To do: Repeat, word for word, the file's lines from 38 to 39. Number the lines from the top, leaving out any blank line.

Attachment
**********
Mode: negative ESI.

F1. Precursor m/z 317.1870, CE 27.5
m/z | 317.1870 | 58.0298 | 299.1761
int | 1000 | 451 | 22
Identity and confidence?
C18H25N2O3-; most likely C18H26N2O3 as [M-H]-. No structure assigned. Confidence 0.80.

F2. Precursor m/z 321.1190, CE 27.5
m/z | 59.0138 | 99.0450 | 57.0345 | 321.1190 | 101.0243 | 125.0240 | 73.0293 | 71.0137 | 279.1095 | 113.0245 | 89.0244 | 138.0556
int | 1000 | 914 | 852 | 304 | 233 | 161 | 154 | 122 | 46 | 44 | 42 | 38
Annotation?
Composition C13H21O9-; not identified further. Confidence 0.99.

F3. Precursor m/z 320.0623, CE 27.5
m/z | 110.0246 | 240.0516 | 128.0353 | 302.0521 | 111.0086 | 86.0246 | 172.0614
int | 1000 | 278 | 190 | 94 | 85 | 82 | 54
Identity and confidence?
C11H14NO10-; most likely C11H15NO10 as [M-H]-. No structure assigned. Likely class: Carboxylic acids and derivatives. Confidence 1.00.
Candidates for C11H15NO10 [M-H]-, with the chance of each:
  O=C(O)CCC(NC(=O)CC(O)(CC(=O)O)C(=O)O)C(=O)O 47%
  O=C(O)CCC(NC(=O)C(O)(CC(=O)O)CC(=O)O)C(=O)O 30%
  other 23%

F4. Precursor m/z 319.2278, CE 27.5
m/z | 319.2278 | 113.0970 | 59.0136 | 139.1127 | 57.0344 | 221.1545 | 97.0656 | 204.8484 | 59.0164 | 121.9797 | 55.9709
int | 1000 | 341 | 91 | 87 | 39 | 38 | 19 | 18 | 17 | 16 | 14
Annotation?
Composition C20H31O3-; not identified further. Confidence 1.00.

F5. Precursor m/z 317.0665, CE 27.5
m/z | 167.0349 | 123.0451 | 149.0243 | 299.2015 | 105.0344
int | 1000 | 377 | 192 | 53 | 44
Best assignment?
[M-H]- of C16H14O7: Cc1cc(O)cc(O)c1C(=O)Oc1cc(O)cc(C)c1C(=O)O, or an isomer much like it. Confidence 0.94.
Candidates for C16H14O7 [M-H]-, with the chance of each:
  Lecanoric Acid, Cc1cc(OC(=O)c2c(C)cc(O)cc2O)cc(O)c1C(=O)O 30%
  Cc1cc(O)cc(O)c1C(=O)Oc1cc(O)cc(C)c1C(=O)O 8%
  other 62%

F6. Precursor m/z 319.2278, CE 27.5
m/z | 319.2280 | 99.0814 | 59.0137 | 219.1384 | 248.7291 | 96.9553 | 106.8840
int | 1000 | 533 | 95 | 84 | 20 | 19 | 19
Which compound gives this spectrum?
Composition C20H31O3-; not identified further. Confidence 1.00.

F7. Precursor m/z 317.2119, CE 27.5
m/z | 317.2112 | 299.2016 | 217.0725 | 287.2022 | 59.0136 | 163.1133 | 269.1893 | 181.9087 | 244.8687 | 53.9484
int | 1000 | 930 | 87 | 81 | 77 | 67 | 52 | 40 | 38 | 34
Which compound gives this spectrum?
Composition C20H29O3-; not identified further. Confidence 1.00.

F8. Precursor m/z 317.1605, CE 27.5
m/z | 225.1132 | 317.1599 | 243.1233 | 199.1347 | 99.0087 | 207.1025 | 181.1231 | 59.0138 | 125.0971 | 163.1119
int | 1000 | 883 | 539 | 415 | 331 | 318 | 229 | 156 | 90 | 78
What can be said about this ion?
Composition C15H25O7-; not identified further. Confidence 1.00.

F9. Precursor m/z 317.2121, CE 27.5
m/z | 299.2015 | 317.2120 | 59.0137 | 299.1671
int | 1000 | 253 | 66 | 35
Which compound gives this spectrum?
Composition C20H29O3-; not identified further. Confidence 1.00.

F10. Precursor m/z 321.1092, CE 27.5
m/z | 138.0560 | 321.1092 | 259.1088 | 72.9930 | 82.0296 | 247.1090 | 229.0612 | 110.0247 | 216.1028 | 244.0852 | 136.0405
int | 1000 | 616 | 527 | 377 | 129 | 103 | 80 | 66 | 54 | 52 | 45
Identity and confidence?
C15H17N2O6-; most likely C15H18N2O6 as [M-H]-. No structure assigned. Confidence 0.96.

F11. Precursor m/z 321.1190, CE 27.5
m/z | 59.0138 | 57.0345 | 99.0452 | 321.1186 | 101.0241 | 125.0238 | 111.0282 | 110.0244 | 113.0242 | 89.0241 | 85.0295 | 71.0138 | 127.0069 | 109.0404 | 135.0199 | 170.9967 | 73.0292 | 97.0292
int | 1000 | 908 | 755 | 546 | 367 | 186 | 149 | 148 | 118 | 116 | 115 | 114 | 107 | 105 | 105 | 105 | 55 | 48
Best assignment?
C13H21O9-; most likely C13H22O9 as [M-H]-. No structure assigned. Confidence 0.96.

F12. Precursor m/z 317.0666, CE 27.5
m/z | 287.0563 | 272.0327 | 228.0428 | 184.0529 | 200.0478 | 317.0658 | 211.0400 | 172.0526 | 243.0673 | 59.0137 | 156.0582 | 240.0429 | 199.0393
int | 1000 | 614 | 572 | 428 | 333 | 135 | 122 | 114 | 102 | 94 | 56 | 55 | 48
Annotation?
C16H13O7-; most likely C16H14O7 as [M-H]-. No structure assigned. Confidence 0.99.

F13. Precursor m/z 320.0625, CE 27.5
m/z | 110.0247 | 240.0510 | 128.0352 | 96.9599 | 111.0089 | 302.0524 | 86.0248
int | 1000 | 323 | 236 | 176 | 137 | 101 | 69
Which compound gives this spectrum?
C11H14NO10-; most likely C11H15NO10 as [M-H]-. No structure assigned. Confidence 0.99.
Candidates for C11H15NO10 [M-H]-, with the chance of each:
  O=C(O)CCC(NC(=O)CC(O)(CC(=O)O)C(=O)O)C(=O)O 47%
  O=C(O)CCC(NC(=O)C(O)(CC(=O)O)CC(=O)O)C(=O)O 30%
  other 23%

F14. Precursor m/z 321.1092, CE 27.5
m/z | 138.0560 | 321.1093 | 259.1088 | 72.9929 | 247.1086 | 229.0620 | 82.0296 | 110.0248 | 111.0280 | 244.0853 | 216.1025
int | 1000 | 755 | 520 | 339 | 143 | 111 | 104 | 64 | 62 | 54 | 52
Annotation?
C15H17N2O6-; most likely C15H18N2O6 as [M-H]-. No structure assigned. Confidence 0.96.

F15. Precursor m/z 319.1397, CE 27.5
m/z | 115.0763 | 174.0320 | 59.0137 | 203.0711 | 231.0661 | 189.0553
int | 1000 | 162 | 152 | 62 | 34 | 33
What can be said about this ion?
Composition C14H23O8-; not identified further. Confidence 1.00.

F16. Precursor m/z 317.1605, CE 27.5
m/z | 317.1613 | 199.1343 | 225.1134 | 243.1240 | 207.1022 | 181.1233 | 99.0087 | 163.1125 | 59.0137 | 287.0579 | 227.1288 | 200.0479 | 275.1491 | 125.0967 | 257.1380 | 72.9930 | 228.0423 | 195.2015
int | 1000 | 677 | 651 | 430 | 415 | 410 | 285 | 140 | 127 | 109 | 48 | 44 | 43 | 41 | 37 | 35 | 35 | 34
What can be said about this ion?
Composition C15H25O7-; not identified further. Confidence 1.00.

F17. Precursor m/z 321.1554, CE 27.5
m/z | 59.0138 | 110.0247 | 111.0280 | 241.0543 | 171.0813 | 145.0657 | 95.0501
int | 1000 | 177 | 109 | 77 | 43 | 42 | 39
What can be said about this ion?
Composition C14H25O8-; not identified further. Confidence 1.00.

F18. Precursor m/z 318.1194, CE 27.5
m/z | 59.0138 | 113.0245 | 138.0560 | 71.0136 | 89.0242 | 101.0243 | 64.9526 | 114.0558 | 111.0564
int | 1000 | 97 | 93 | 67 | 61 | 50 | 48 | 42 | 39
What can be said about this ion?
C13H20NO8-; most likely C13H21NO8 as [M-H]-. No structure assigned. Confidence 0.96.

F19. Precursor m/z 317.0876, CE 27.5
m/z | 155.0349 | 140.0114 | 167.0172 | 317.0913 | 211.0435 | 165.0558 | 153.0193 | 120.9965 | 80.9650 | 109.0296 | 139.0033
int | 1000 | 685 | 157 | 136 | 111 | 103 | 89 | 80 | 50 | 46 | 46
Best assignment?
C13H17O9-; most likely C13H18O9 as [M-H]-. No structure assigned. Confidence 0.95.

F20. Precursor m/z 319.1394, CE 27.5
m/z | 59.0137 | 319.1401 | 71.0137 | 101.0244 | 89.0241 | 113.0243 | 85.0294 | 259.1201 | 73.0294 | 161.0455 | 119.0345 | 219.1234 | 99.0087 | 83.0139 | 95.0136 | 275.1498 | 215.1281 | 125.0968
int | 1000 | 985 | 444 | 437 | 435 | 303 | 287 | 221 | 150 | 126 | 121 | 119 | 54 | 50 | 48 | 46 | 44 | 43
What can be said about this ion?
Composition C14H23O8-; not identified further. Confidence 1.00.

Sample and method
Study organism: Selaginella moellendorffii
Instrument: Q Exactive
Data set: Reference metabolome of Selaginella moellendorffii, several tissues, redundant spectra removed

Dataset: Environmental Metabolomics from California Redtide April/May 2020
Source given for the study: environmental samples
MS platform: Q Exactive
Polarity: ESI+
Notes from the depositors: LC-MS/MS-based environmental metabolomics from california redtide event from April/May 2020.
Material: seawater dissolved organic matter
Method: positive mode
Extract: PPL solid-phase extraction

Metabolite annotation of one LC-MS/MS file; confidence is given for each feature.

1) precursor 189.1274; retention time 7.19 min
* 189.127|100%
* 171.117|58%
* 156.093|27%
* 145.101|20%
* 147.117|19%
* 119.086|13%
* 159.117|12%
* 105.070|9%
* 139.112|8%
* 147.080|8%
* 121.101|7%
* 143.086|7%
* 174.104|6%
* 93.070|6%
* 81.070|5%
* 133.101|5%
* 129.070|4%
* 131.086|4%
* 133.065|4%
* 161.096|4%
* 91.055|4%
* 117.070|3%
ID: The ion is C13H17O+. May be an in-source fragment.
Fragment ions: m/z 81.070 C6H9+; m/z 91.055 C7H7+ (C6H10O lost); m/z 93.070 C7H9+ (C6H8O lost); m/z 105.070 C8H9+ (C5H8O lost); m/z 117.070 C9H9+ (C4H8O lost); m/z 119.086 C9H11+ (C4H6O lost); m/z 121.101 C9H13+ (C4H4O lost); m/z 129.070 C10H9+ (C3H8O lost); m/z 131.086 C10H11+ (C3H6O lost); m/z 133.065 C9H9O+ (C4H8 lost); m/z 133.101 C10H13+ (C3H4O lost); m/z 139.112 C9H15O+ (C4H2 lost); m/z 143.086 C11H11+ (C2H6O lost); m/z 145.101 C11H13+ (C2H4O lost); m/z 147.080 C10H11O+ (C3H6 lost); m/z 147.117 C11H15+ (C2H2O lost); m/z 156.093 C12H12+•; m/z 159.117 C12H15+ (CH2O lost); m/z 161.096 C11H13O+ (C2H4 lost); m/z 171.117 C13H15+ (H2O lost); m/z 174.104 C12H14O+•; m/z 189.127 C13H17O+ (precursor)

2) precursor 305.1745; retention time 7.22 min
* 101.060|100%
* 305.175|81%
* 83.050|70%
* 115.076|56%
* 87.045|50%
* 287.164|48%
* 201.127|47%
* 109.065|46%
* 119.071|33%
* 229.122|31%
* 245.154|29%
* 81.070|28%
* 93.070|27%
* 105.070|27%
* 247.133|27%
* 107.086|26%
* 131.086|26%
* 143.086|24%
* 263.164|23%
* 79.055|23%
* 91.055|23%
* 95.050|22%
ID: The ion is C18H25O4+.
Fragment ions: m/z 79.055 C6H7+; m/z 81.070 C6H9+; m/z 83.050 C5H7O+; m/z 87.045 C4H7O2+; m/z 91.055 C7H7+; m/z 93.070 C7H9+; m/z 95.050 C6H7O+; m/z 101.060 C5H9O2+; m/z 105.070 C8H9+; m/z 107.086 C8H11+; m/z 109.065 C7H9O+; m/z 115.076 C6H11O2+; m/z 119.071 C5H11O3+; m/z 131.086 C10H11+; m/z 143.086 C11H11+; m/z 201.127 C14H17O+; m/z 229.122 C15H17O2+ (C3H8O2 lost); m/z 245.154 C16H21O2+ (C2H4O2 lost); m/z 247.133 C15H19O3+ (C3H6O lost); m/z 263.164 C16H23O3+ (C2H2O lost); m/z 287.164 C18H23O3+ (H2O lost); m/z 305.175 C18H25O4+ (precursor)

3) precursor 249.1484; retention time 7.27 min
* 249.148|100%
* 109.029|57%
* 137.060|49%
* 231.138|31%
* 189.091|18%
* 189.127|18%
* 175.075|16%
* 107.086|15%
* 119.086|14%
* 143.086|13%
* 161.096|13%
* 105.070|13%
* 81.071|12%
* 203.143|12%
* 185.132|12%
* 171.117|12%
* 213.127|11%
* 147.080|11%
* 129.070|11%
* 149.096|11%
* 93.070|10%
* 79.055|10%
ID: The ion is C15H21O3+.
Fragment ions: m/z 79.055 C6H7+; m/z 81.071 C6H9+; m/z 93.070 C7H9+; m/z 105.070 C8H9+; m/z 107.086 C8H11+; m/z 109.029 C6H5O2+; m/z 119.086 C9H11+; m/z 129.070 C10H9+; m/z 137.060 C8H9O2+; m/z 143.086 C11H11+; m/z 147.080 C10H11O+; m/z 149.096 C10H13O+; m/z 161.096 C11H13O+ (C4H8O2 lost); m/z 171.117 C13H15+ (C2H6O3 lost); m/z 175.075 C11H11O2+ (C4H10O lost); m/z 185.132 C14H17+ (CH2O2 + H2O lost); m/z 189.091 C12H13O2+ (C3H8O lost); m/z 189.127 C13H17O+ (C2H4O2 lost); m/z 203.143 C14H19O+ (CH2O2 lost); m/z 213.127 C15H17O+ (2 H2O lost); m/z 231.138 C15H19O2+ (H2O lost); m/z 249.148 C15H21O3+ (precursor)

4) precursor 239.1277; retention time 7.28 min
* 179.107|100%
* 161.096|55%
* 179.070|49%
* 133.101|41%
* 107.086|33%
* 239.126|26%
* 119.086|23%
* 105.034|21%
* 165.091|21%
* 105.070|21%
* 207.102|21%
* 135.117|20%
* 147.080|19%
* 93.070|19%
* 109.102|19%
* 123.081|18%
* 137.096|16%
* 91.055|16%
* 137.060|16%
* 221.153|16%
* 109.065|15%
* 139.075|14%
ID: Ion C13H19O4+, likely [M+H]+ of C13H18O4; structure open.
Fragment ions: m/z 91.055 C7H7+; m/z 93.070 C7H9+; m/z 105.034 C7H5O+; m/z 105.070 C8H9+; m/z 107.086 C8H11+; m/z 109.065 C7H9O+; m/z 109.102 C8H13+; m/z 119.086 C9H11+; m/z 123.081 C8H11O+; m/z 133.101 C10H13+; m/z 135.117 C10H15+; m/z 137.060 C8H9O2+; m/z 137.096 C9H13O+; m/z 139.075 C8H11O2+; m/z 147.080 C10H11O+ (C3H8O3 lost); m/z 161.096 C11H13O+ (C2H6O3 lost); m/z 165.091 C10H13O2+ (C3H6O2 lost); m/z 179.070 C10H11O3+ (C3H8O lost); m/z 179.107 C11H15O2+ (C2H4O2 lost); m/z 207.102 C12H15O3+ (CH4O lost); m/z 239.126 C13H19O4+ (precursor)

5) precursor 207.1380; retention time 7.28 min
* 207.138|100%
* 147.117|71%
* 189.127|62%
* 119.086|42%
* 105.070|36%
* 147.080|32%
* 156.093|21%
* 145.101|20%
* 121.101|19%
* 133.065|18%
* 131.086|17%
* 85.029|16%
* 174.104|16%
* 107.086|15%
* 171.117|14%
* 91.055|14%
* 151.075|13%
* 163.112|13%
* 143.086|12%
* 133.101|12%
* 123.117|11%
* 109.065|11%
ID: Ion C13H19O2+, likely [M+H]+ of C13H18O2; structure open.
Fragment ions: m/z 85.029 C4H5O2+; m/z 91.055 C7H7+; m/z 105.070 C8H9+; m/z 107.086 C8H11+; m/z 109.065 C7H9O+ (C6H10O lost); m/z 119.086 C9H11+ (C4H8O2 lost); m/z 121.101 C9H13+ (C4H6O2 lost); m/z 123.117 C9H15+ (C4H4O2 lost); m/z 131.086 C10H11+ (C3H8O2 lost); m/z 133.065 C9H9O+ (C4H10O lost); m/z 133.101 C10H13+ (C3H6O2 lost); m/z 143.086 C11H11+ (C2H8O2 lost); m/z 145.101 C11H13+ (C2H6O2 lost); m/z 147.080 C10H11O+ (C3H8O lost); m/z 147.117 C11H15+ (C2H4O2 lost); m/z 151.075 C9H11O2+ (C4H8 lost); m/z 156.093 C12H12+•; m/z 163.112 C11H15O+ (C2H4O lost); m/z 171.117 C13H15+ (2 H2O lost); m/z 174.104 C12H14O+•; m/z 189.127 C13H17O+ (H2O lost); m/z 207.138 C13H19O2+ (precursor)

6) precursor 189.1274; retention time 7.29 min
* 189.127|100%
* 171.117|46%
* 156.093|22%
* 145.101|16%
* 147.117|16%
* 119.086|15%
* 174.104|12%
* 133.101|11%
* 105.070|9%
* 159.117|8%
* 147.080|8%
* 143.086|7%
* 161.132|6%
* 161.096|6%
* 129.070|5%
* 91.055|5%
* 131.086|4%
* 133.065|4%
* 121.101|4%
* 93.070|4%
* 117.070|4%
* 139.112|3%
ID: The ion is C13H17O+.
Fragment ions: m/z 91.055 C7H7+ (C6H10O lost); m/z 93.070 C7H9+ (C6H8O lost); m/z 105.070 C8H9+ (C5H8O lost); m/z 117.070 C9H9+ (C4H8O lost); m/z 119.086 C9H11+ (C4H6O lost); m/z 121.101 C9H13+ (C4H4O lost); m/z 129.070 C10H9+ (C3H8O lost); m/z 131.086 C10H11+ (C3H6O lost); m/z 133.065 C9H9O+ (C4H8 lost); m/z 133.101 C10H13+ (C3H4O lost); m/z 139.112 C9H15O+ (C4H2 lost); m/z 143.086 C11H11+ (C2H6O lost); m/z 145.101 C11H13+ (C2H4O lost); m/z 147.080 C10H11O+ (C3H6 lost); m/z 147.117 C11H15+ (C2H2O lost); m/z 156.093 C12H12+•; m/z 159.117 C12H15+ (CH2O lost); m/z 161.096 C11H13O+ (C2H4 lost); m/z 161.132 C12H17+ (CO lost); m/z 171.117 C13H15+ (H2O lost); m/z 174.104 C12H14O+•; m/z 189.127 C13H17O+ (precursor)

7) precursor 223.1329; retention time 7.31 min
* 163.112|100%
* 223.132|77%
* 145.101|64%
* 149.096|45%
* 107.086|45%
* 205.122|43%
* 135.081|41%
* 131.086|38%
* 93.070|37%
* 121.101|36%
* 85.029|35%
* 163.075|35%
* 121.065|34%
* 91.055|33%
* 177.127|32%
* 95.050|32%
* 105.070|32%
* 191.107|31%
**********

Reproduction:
Which compound gives this spectrum?
Composition C20H31O3-; not identified further. Confidence 1.00.